This Is Plastics: California’s recycling label bill won’t increase recycling rates and creates new problems


California’s recycling label bill won’t increase recycling rates and creates new problems

California’s new recycling bill will not cut down on waste, nor will it increase recycling rates in the state.


California’s new recycling bill will not cut down on waste, nor will it increase recycling rates in the state.

Recycling is a proven solution and one of our best tools to tackle plastic waste in the United States and worldwide. However, California’s recently passed bill to relabel recyclable products will exclude many items that are currently recycled and will not increase recycling rates in the state, nor will it reduce waste flows.

Part of the impetus for this legislation is to address consumer confusion with regard to the chasing arrows symbol. Originally conceived as a way to indicate which resin was used in a product, the chasing arrows symbol has become synonymous with recyclability. Unfortunately, the California bill fails to address this gap in consumer information and education.  

Narrow definitions do more harm than good

California Senate Bill (SB) 343 would reassess which products can be designated with the triangular chasing arrows recycle symbol based on how often and where they are recycled. If signed into law by Governor Gavin Newsom, only products that are recovered and recycled by at least 60% of the state will be considered recyclable and allowed to use the recycle symbol. Additionally, the bill reviews which products can use the symbol based on end markets for post-consumer recycled material.

This move will not increase recycling rates across the state as the bill aims to do, but will instead render fewer products recyclable, increasing waste flows and placing more stress on overburdened waste management infrastructure. By defining what is and is not recyclable by a threshold based on current recycling rates, this bill does the opposite of its intention, and it doesn’t envision or plan for a future with better recycling infrastructure. The bill would effectively give up on a number of products that are actually recyclable and recycled in many parts of California.

Plastic yogurt cups, for example, which are accepted for recycling in some cities where more advanced recycling infrastructure exists, do not meet the 60% threshold on a state-wide scale. If SB 343 is signed into law, these products will no longer be allowed to include the chasing arrows symbol and the millions of yogurt cups used each week would instead be sent to the trash. This is also true for numerous other everyday plastic products that currently display the recycle symbol and are, consequentially, recycled. This new threshold requirement will reduce recycling rates and send up to 4.5 million tons of recyclable polypropylene products to the landfill, throwing away millions of dollars in usable materials that would have otherwise reentered the circular economy.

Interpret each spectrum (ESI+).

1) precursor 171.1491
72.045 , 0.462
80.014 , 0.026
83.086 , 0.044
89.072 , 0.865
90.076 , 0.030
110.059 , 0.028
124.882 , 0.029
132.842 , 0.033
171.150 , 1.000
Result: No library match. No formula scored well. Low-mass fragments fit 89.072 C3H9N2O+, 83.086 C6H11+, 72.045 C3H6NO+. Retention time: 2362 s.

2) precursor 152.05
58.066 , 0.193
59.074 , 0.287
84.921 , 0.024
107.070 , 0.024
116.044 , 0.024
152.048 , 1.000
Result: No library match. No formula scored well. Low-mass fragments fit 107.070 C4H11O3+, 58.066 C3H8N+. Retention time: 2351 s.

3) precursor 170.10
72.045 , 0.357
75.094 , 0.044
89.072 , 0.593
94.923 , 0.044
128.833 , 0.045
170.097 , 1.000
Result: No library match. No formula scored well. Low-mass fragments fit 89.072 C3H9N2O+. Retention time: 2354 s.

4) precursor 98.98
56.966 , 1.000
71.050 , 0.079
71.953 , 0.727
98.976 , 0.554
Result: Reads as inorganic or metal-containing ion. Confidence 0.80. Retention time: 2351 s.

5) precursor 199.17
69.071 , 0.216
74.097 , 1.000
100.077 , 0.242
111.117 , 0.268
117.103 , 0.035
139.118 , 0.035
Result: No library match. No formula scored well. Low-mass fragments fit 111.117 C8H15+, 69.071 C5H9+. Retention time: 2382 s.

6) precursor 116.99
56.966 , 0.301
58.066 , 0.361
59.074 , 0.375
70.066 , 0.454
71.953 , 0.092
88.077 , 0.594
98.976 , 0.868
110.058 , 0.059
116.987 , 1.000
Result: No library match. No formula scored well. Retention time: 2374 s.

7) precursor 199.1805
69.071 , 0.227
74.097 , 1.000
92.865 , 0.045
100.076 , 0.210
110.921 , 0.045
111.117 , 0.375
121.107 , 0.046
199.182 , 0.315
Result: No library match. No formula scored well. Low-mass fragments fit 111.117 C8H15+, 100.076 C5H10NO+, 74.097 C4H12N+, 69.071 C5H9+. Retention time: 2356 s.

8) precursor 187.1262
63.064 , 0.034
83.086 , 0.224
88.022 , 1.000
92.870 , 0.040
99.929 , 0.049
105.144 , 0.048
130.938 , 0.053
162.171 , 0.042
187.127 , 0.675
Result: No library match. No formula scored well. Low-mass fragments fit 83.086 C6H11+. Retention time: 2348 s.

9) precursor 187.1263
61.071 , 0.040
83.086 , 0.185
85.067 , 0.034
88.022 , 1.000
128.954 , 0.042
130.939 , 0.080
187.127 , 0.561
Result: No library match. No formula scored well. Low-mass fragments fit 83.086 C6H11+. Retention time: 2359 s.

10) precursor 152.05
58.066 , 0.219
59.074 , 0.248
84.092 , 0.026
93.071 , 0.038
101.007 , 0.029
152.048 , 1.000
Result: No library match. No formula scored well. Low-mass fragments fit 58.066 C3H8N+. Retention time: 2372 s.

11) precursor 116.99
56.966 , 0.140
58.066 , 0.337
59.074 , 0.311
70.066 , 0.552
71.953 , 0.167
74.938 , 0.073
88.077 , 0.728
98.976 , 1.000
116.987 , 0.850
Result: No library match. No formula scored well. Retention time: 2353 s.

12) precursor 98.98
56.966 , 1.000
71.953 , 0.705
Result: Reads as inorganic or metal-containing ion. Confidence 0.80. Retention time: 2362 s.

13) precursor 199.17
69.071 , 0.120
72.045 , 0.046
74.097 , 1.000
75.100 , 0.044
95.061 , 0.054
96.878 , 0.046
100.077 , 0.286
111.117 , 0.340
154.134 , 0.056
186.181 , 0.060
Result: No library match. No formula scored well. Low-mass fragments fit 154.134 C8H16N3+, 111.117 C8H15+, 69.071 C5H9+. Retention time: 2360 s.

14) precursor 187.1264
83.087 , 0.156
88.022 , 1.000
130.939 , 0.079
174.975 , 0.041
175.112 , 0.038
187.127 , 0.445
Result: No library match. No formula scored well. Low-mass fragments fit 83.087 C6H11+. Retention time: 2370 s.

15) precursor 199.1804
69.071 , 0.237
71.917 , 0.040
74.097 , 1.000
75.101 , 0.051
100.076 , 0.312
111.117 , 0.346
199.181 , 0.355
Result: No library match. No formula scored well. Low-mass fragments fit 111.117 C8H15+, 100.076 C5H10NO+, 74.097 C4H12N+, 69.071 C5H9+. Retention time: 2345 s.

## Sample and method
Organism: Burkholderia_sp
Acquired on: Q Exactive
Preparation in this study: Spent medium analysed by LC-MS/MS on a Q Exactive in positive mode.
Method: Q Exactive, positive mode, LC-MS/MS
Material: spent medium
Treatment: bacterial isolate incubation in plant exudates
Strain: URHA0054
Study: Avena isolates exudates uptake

Relabeling does not support consumer education

Another goal of the SB 343 bill is to reduce contamination among recycling. While this is an important part of the puzzle, addressing contamination requires consumer education, not fewer recyclable items. Resources to educate consumers on what can be recycled will reduce contamination and ensure that all products are properly recycled. Programs like How2Recycle, which is easily accessible and highly informational, help consumers learn more about their recycling systems to ensure that more products are recycled and fewer bins face contamination.

Instead of reducing the pool of items that can be recycled, California should increase support for useful tools that give consumers what they need to recycle correctly. This is how the state can move forward and increase recycling rates.

Real solutions invest in more recycling

Rather than passing legislation that brings the state backwards in recycling rates, California should focus on investing in and expanding recycling systems throughout the state to ensure that more products can be recycled everywhere. Plastics are 100% recyclable, and expanded infrastructure will ensure that recycling capabilities match increasing demand for recycling and recycled goods. This will avoid further consumer confusion with constantly changing recycling laws. Understanding this, industry is already investing billions across the country in new recycling infrastructure and technologies to ensure that more products are recycled and stay in our economy, especially ones that require unique processing.

Investment in mechanical and advanced recycling systems that work together will ensure that more products are recycled. Already, advanced recycling systems are working to ensure that even hard-to-recycle plastics are recycled. Flexible plastic packaging and single-use plastic bags, for example, are being turned back into basic polymers to then be transformed into new products. Keeping plastics in the economy, and out of the environment, by increasing recycling capabilities is the solution to increased recycling rates.

Instead of creating more consumer confusion, governments should work with industry and consumers to increase access to and availability of recycling options. While lawmakers claim that SB 343 works to reestablish recycling labels to encourage less contamination in curbside recycling, it will only make recycling challenges in the state worse. Furthermore, it does nothing to invest more in recycling infrastructure, which is a proven solution to reducing waste. This is not a truth-in-labeling bill seeking to keep producers honest. Rather, it is exclusion-based, misguided legislation that takes away consumer options, strips industry of proven solutions, and fails to account for its real consequences.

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